As an aside, while we were dyeing with indigo (the natural type, from MAIWA in Vancouver), my friend Sha suggested I try a glue resist design quickly dipped in the indigo vat.  I did a free-hand drawing of cone flowers, imitating one of the examples provided in Ms. Weichselbaum's article.  The results were a delightful surprise, and I'm going to do it up as a small stand-alone piece.  Here it is drying on the line:

And now back to our regularly-scheduled program...

The Master Class assignment for August!  Based on EB's comments about my rising horizons, I decided to do another set of sketches, focusing on only one of the landscapes I'd submitted originally.  My choice: "Driving East On Hwy 12"

Much better, but how to do this in fabric?!  Perhaps if I made it more 'geometric'?

Re: the vertical lines: I toyed with the idea of another triptych...but in the end, I blocked it out as one large piece.  There are some details to add (more highway lines) but for now...

When I finished, I realized that for me,
"It's Still About the Sky"
Materials: snow-dyed fabric, commercial cottons & batiks
Size: 30" W x 26" L (unfinished)
And I hafta confess... I love it!

Linking this to WIP Wednesday over at The Needle and Thread Network...and waiting for EB's feedback...

All for now!


els said...

Wow Margaret. I love all you did. The colourful pieces with glue resist are wonderful. I must try it one of these days. The indigo piece is very lovely and your EB landscape is great. Keep up the great work!

Kathie Briggs said...

Wow, Margaret, you have accomplished much even with a week-long break with your dear friend. I think "It's Still bout the Sky" is very successful. Of course you love it. I love it too. EB was right about the horizon and lowering it as you did makes all the difference. Your painting experiments are cool. Each one of them is good in its own way even if it is not what you intended. All are worth finishing. And the quilt for your daughter is magnificent. You've inspired me to make some studio time today.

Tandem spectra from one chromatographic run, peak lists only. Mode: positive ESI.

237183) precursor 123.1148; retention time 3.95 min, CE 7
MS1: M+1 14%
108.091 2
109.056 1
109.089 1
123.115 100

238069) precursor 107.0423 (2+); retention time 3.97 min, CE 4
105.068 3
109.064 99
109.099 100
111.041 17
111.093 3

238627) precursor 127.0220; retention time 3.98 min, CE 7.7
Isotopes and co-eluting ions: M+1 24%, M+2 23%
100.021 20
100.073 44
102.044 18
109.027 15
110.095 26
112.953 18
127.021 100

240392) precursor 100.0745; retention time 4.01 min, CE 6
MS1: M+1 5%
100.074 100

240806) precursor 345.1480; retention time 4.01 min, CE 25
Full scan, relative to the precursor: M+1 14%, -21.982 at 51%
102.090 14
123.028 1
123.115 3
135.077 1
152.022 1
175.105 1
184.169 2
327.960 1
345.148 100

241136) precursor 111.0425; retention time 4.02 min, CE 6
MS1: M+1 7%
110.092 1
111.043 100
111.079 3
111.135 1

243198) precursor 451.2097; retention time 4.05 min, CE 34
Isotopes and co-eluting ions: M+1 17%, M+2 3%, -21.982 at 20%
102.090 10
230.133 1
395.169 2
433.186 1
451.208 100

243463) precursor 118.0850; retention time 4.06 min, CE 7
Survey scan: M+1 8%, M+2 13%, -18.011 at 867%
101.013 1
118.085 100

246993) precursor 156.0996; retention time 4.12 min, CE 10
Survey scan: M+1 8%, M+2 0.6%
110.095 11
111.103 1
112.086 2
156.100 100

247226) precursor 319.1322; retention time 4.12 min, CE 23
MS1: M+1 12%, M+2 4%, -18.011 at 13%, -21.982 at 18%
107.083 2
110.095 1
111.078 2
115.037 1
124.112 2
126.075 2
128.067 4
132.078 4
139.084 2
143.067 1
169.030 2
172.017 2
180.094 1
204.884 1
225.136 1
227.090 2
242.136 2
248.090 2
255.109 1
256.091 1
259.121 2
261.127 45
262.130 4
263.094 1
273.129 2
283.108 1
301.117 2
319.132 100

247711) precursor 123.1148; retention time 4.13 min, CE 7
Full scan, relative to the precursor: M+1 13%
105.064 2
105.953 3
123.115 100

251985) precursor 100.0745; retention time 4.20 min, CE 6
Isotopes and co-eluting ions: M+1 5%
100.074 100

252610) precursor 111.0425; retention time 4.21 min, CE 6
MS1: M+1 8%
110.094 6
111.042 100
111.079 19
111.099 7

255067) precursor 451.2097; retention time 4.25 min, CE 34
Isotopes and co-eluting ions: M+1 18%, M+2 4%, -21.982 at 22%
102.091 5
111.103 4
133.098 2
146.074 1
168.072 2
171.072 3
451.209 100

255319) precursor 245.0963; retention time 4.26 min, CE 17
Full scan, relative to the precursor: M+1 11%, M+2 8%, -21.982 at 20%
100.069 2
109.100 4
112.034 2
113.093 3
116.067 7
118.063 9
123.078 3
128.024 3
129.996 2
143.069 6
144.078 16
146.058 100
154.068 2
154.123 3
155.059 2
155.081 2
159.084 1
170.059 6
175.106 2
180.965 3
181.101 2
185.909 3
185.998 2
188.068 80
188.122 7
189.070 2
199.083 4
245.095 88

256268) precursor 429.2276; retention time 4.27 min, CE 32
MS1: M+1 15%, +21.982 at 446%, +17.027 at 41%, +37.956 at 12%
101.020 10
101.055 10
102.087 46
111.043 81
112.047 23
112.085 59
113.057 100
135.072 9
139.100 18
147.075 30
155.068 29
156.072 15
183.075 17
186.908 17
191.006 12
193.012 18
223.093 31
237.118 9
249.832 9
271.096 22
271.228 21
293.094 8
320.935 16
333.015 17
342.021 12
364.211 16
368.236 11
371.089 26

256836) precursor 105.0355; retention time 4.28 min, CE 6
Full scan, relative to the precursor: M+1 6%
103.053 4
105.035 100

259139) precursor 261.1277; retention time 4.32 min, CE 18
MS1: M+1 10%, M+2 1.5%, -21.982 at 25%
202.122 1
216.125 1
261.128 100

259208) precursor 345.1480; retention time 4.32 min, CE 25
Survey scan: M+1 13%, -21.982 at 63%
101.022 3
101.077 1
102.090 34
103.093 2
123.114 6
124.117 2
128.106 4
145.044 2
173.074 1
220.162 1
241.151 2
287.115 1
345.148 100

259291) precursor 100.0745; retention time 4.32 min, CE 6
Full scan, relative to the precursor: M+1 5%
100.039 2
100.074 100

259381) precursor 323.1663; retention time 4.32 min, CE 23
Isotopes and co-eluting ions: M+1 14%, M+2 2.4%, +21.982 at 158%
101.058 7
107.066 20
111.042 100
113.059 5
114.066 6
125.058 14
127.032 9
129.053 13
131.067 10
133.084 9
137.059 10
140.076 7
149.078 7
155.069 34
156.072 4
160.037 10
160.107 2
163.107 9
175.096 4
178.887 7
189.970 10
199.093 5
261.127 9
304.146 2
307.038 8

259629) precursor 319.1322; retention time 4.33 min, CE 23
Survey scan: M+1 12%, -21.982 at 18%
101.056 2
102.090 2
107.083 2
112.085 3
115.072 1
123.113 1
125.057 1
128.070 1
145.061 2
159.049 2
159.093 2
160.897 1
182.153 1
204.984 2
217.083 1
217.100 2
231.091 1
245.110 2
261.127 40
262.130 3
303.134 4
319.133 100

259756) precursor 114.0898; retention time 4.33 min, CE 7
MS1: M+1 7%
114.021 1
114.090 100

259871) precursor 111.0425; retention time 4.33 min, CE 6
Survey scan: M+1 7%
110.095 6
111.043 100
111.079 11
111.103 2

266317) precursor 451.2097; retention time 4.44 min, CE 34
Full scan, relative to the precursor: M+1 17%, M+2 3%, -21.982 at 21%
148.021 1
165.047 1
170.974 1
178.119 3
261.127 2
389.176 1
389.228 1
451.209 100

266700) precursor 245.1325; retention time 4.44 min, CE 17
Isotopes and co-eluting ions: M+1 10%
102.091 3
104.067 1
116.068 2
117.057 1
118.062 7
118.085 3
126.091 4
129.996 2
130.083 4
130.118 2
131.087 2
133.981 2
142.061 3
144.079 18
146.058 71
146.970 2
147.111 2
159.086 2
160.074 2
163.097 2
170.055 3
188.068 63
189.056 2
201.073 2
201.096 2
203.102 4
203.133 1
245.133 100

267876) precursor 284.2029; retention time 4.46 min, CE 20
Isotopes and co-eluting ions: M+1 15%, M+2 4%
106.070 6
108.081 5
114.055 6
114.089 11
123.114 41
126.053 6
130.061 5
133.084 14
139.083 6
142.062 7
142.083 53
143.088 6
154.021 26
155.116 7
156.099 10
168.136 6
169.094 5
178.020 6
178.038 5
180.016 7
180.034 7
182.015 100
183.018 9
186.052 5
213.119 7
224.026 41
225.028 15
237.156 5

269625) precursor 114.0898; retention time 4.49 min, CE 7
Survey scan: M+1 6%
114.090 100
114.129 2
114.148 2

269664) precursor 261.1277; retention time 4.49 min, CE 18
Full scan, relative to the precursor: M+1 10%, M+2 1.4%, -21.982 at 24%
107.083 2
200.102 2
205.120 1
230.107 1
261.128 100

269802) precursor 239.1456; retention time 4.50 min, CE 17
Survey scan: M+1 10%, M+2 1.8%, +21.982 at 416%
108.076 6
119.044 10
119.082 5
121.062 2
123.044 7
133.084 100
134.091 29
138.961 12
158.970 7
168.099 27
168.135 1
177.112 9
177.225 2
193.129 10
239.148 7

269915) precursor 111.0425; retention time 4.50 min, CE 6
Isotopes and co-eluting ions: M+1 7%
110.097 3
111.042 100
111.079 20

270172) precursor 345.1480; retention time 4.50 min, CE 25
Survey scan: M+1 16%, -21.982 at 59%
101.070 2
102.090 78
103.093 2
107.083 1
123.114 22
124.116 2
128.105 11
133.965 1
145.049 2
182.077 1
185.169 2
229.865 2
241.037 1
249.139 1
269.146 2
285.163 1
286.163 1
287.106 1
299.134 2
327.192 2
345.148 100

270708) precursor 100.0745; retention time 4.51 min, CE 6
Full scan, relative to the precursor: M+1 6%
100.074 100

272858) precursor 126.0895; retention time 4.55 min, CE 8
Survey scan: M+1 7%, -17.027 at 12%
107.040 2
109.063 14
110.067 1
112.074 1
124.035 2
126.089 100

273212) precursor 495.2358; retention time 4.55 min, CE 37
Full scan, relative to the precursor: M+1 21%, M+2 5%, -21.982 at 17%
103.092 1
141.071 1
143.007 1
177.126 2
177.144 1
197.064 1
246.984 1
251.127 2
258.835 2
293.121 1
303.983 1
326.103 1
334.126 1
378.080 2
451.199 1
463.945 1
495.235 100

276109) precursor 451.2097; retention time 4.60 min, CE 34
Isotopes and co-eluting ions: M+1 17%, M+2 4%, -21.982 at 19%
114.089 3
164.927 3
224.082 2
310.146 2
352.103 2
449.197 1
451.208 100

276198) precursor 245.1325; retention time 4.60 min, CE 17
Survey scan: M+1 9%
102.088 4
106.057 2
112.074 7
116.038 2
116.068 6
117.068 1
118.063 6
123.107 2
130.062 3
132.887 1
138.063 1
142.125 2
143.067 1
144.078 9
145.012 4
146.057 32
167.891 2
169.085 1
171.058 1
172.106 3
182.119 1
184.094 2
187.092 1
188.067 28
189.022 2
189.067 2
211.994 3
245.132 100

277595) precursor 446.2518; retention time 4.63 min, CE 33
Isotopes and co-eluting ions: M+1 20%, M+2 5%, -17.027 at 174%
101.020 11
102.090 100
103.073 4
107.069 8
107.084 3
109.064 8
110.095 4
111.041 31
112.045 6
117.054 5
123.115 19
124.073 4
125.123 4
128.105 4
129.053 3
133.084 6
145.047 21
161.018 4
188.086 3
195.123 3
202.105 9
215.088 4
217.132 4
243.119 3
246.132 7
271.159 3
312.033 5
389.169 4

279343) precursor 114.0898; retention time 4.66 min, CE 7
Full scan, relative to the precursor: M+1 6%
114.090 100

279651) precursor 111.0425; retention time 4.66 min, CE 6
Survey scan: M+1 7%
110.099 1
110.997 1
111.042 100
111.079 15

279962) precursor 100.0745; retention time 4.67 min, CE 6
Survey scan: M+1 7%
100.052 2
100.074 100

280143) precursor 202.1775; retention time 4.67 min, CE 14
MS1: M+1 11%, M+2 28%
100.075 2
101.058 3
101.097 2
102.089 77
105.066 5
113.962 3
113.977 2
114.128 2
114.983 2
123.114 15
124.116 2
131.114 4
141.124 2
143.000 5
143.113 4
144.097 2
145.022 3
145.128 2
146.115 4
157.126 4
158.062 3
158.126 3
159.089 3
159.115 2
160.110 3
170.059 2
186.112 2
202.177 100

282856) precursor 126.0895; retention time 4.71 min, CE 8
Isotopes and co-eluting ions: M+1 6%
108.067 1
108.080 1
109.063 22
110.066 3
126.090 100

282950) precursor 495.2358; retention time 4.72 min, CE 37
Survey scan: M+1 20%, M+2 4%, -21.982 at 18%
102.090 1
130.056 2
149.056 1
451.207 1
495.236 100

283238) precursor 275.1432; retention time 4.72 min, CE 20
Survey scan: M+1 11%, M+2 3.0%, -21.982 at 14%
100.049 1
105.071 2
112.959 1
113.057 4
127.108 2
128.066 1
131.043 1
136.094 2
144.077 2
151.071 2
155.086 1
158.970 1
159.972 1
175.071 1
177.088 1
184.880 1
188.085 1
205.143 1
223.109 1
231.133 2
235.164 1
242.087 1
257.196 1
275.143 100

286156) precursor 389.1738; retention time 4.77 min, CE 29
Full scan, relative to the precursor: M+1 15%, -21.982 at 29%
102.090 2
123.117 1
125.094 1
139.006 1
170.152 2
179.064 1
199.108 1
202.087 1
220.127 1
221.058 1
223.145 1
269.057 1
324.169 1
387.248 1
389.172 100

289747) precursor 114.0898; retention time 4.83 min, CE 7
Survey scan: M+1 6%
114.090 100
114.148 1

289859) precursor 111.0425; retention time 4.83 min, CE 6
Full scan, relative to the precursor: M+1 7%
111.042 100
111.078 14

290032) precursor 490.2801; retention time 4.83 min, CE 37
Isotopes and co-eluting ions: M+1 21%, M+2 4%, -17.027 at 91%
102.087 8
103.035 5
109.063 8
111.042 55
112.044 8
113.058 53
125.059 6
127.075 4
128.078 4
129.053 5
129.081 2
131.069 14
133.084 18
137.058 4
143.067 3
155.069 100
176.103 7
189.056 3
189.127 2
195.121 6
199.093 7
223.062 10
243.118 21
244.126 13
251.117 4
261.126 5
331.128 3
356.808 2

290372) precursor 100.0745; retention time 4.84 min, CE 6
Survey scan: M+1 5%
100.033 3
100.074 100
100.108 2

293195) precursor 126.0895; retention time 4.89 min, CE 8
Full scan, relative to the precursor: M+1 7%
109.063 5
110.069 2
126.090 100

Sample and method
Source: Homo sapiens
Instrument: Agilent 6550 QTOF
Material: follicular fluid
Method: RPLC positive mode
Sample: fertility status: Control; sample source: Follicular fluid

Wil said...

I like your Sky piece a lot.

Lesley Turner said...

It is such a pleasure to watch the development of your work - the trials to the most successful finished works.

elle said...

What marvelous and productive times you are having this summer. Luv the sketches especially! And the sky!!!

Judy Warner said...

I so enjoy reading about your experiments. The glue gel resist pieces are wonderful. And, I really love your It's Still About The Sky - beautiful piece of fabric for the sky!

rtquilter said...

Wow! You've been a busy girl!! I like what you've done with the "it's still about the sky" one! Nice work, Margaret!

Sha said...

hey - I know that road! Not raising the horizon changes the tone and story of the piece in interesting ways - just as the different Maritime experiments all offer a slightly different flavor. Who would guess that such simple changes in line or similar techniques could be use to such advantage - It's all about more tools in your ever expanding tool kit.

Susan J Barker said...

this is last weeks post, right! I am so behind! the experiments with the resist is quite fascinating -- I would talk myself into similar but I am really trying to keep a focus right now on something else all together! But I know where to come back to for ideas!